Breastfeeding and Family

Welcome to The Breastfeeding Cafe Carnival!

This post was written as part of The Breastfeeding Cafe’s Carnival. For more info on the Breastfeeding Cafe, go to For more info on the Carnival or if you want to participate, contact Claire at clindstrom2 {at} gmail {dot} com. Today’s post is about family and breastfeeding. Please read the other blogs in today’s carnival listed below and check back for more posts July 18th through the 31st!

I was lucky that my family was supportive of breastfeeding from the beginning. I told them all under no uncertain terms that I was going to be breastfeeding my daughter until she was done. I had some questions from some about how exactly that would work, but for the most part, they all accepted it.

The first few months of breastfeeding were incredibly hard. Starting with the first day in the hospital, my daughter just wasn’t latching on well and wasn’t gaining weight. Her two states of being were screaming or asleep, and none of them were long enough for me to get any rest.

The first night home from the hospital was hard. They had sent me home with some samples of formula “just in case.” I thought about throwing them away, but since she hadn’t latched on well yet, I had doubts about my abilities. About 3:00 in the morning, I just couldn’t take it anymore. I told my husband we should just give her the formula and be done with it. He looked shocked; I had been so dedicated to breastfeeding, so determined! He wouldn’t let me do it. He told me we could find another way and that my milk hadn’t even come in yet. He took the baby and got her to sleep. The silence cleared my head and I realized that without him, I would have given in to something I didn’t want. I still feel guilty for that moment of weakness, but having such strong family support helped me get through.

It had been three days and she was losing weight, was sleepy, and the doctors were getting worried. My husband and I were so exhausted we just couldn’t think anymore. My Mom had come to stay with us and was the only one who seemed to be able to get her to sleep for any length of time. My milk had come in, but she still wasn’t latching on. I was a crying, exhausted wreck. My Mom suggested we go see a lactation consultant (LC). We made an appointment for the next day. The LC looked at me, decided we just weren’t getting a latch, and popped a nipple shield on my breast. For the first time, it seemed like my daughter was actually getting milk from nursing. I cried with relief, not knowing what a double-edged sword a nipple shield can be. She sent my husband and me home with an SNS (Supplemental Nursing System), the nipple shield, and some lanolin patches to heal my cracked and blistered nipples.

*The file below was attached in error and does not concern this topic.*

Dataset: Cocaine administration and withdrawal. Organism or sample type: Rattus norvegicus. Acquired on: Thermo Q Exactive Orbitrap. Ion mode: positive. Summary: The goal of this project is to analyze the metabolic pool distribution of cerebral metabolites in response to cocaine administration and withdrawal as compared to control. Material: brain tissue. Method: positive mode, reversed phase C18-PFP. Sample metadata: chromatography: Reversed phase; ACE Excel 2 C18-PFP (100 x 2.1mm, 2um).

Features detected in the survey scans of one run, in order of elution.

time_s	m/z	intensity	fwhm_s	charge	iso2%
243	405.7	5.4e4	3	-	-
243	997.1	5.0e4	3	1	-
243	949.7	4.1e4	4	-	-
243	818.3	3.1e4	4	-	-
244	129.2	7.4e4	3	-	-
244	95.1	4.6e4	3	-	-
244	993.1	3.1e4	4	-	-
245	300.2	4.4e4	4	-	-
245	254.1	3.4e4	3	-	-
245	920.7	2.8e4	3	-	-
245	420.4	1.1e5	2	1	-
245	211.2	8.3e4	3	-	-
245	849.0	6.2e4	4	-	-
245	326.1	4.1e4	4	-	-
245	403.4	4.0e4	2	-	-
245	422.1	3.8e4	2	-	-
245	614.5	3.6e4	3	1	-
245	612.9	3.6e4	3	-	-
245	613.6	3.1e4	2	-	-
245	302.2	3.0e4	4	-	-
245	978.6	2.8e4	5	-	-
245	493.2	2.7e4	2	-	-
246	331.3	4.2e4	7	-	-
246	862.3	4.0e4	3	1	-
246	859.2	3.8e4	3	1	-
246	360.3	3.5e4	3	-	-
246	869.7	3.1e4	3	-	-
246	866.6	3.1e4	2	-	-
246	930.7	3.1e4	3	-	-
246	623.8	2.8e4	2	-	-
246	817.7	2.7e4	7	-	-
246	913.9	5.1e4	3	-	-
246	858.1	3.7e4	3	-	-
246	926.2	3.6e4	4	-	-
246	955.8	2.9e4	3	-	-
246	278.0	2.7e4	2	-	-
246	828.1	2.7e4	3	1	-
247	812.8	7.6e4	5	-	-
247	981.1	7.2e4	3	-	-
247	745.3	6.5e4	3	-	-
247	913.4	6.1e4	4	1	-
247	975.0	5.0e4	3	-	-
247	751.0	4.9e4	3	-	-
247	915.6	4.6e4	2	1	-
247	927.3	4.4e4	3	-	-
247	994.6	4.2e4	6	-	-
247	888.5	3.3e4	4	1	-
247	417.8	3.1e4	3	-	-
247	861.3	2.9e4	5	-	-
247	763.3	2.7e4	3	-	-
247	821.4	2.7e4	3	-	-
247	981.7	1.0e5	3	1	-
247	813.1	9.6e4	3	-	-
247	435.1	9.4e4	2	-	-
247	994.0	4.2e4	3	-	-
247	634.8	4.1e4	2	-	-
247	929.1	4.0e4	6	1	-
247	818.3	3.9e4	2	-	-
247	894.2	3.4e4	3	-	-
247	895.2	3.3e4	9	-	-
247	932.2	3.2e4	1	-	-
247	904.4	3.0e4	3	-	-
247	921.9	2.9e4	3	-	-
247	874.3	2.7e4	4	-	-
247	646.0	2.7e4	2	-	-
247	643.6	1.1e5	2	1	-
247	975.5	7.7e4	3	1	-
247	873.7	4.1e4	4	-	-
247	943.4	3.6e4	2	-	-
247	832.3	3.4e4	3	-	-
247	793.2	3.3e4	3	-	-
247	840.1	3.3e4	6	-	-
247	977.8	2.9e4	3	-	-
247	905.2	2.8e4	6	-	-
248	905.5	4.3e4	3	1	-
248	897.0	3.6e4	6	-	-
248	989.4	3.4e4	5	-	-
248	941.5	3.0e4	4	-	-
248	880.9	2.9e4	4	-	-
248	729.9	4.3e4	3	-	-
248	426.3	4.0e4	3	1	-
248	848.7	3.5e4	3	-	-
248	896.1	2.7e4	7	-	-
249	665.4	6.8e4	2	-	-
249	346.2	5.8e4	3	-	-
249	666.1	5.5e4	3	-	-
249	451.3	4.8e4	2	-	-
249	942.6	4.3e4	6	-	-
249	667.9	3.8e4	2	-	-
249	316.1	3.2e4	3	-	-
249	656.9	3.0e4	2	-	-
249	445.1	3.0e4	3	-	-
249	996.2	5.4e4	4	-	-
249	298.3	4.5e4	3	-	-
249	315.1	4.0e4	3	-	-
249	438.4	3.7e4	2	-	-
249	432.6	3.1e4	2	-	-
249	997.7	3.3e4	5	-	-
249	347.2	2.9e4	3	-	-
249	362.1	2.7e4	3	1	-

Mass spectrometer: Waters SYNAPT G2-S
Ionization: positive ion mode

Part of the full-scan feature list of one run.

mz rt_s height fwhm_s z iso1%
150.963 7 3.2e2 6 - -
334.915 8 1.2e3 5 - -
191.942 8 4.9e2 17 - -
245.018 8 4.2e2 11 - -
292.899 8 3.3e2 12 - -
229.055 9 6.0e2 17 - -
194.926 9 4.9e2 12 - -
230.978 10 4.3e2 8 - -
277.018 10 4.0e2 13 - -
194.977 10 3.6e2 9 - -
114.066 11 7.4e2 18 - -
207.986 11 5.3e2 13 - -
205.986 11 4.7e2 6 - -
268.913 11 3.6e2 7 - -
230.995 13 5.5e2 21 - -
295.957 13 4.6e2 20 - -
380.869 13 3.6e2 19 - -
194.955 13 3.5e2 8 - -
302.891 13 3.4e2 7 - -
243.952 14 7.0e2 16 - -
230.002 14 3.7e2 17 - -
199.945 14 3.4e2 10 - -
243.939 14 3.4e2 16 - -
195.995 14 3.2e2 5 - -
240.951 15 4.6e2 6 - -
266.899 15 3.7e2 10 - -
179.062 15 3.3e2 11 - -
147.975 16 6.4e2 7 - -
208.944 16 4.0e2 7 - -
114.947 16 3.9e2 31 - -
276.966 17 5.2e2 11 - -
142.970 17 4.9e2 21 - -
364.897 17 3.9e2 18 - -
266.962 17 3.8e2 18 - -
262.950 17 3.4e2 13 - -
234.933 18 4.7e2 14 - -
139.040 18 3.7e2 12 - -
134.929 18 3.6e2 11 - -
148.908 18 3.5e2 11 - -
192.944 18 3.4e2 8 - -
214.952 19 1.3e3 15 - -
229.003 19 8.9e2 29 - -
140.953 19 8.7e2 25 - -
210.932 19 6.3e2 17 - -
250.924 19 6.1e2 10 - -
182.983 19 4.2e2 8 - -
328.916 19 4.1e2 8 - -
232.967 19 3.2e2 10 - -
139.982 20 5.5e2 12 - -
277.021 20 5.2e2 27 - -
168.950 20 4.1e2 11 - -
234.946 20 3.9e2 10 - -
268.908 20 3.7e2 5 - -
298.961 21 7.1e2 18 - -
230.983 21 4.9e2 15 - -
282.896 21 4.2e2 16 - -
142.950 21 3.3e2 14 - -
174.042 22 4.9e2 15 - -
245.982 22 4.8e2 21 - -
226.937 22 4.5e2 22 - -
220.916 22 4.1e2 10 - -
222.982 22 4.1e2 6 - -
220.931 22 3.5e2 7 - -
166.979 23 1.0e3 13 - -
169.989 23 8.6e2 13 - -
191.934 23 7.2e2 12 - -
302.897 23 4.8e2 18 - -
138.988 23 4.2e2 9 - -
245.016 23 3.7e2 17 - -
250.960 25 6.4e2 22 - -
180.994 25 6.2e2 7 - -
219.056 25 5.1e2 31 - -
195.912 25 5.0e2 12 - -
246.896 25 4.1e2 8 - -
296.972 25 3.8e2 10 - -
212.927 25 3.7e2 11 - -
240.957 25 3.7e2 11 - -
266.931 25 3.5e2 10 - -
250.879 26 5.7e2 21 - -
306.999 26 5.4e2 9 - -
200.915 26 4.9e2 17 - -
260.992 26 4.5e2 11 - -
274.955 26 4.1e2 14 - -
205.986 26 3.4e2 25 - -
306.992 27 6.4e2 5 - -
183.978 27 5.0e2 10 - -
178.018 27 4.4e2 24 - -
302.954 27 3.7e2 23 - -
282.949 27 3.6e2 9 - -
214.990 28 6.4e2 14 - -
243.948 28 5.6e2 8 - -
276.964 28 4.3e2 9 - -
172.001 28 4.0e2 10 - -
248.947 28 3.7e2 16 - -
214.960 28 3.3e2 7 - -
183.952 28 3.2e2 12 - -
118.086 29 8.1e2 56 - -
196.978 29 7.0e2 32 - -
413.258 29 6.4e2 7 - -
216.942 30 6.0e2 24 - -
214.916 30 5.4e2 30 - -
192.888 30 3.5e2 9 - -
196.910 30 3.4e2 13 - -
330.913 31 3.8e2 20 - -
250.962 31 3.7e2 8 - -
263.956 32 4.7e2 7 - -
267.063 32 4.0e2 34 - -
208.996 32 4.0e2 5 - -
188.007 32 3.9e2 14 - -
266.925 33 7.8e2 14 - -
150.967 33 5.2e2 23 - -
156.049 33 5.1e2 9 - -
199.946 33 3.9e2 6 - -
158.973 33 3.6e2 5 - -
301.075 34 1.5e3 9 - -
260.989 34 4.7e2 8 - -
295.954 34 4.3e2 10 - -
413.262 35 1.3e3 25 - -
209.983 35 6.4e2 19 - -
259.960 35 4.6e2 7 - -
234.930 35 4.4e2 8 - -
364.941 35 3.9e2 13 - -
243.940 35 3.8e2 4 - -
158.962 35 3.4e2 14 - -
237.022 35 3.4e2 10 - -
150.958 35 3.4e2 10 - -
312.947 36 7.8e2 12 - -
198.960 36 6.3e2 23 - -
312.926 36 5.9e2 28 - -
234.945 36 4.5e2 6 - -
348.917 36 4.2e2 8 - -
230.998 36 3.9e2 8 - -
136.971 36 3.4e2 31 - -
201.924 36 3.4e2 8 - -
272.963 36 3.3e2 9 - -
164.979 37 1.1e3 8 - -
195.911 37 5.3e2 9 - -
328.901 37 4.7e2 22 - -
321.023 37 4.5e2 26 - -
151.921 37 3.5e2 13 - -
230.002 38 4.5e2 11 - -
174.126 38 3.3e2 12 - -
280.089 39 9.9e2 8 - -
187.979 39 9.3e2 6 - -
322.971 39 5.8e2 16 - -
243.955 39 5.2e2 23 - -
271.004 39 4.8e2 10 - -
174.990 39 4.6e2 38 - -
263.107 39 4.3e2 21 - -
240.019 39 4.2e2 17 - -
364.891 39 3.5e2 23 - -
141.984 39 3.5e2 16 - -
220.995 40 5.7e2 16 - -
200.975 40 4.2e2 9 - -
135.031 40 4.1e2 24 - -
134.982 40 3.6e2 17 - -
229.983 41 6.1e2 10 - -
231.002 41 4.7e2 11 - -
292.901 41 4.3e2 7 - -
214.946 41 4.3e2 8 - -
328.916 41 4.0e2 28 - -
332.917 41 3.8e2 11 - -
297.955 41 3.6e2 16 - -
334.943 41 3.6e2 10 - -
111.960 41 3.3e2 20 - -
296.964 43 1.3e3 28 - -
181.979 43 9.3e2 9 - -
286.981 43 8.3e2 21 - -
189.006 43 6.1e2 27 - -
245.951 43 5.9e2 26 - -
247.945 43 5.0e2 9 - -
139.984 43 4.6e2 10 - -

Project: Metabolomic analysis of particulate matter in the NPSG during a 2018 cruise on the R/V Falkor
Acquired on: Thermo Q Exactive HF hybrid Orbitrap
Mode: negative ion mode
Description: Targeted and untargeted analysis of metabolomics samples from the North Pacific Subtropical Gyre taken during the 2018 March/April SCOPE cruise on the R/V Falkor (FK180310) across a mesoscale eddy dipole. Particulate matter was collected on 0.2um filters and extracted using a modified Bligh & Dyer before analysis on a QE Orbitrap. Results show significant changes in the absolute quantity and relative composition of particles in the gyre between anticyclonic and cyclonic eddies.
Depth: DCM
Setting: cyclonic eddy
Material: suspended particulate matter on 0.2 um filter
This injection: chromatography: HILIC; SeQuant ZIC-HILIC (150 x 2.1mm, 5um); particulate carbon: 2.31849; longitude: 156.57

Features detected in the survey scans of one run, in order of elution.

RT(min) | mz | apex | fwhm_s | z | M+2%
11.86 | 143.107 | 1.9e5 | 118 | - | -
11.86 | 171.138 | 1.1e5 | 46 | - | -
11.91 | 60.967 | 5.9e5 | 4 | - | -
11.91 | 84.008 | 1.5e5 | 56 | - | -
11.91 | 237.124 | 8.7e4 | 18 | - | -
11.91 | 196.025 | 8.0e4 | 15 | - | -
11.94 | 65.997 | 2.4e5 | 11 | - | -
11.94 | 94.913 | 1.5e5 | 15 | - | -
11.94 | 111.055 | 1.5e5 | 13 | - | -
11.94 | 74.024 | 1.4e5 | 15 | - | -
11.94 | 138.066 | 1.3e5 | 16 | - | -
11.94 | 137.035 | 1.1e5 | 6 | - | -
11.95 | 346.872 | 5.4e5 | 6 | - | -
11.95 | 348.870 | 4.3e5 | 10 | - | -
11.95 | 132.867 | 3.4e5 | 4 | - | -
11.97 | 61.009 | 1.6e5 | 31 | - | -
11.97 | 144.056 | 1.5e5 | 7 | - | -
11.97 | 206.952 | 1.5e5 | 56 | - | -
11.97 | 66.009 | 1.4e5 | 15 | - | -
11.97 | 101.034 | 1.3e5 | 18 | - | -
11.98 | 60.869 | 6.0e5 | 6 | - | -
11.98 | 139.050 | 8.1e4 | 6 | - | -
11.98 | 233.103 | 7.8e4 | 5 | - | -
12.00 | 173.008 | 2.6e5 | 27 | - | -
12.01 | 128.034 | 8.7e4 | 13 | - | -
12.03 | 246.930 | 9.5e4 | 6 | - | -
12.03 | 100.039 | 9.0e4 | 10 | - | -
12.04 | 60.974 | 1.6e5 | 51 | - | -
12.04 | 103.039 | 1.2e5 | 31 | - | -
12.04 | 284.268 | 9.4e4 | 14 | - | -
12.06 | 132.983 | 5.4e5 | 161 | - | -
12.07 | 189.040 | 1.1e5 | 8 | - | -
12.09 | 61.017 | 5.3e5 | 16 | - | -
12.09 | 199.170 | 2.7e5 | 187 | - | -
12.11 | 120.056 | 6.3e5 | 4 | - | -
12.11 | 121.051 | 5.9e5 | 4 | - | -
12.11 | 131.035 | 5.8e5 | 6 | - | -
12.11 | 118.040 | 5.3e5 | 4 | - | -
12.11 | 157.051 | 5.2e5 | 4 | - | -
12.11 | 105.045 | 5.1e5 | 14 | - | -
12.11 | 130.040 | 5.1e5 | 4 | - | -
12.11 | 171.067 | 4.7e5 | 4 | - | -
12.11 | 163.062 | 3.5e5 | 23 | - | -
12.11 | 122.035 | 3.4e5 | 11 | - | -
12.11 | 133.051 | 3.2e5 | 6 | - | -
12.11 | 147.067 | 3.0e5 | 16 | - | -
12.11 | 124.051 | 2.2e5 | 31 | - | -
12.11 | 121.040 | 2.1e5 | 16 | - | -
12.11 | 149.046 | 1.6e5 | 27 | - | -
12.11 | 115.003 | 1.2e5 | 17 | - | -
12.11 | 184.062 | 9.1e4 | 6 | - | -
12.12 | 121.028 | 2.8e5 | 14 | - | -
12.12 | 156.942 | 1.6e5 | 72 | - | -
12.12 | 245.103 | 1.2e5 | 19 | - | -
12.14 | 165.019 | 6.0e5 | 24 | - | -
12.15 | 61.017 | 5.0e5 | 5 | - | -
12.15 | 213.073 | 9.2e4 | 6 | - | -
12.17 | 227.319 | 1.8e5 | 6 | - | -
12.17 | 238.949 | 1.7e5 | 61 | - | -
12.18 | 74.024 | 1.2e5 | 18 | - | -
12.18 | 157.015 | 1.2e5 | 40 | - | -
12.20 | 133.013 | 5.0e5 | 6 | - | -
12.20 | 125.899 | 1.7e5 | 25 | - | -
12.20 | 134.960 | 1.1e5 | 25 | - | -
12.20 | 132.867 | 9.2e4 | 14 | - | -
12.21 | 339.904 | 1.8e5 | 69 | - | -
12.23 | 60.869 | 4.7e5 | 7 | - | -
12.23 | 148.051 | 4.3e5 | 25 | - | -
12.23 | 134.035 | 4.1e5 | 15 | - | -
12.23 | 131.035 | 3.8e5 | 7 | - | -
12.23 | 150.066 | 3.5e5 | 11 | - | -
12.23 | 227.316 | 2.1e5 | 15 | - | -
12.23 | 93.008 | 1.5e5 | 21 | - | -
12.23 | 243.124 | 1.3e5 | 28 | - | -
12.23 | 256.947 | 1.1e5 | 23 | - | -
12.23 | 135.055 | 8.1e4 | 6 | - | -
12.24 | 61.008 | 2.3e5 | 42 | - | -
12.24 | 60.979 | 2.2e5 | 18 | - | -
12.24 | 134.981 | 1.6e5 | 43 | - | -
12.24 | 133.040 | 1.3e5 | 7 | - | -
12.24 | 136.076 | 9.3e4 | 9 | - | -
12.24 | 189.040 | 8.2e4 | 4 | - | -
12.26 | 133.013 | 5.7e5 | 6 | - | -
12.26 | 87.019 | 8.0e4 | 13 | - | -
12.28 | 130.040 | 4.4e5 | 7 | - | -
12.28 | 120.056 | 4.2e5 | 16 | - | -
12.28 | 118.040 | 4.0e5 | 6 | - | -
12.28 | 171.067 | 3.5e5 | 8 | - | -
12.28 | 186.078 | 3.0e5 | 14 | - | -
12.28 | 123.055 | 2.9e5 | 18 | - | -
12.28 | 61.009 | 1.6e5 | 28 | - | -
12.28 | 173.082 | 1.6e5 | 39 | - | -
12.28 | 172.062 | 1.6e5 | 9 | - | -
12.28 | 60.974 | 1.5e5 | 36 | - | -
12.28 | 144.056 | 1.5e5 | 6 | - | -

The next two weeks were a blur. We had to try to get our daughter to eat using the nipple shield, which usually didn’t work. Then, we would pump milk, feed our daughter through the SNS, clean everything, try and eat and sleep to keep ourselves healthy, and then do it all over again, every couple of hours. We had to make sure she was eating every three hours because she tended to sleep a lot. My husband would keep track of time, wake me up if necessary, get the SNS ready, hold it for me so I could try and use the shield, count the ounces to see how many she was getting, bring me water to drink while I was pumping, clean everything after, and take the baby to change her diaper if she needed it. All I remember from those next five or so days was not knowing what time it is, being hungry, thirsty, and exhausted all the time, and being so grateful that he was there.

The situation started to get a little better. We were able to take our daughter off the SNS by day eight, but she was still addicted to the nipple shield. I was distraught. I felt like a failure, that I might not be able to do it, but with the dedicated support of my husband, I not only did it, but was able to wean her off the nipple shield when she was about seven weeks old. He made me feel like there was hope and that we wouldn’t be in this situation forever.

My daughter and I are now happy in our nursing relationship. She is almost 2 ½ years old. The nipple shield is a long ago memory, the sleepless nights replaced by nights where she only nurses once or twice, but one thing I will always remember is the loving, unwavering support of my husband and all of my family and friends. Seven weeks seems like such a short time now, but I know that when I was living it, it seemed like forever. I absolutely would not have been able to get to where I am today without them.

Today’s guest post is from Rachel Langshall. Rachel is a first-time Attachment Parenting Mom to a daughter born February 2008. She is a grantwriter by trade, a lactivist, bellydancer, and reader.


 Here are more posts by the Breastfeeding Cafe Carnival participants! Check back because more will be added throughout the day.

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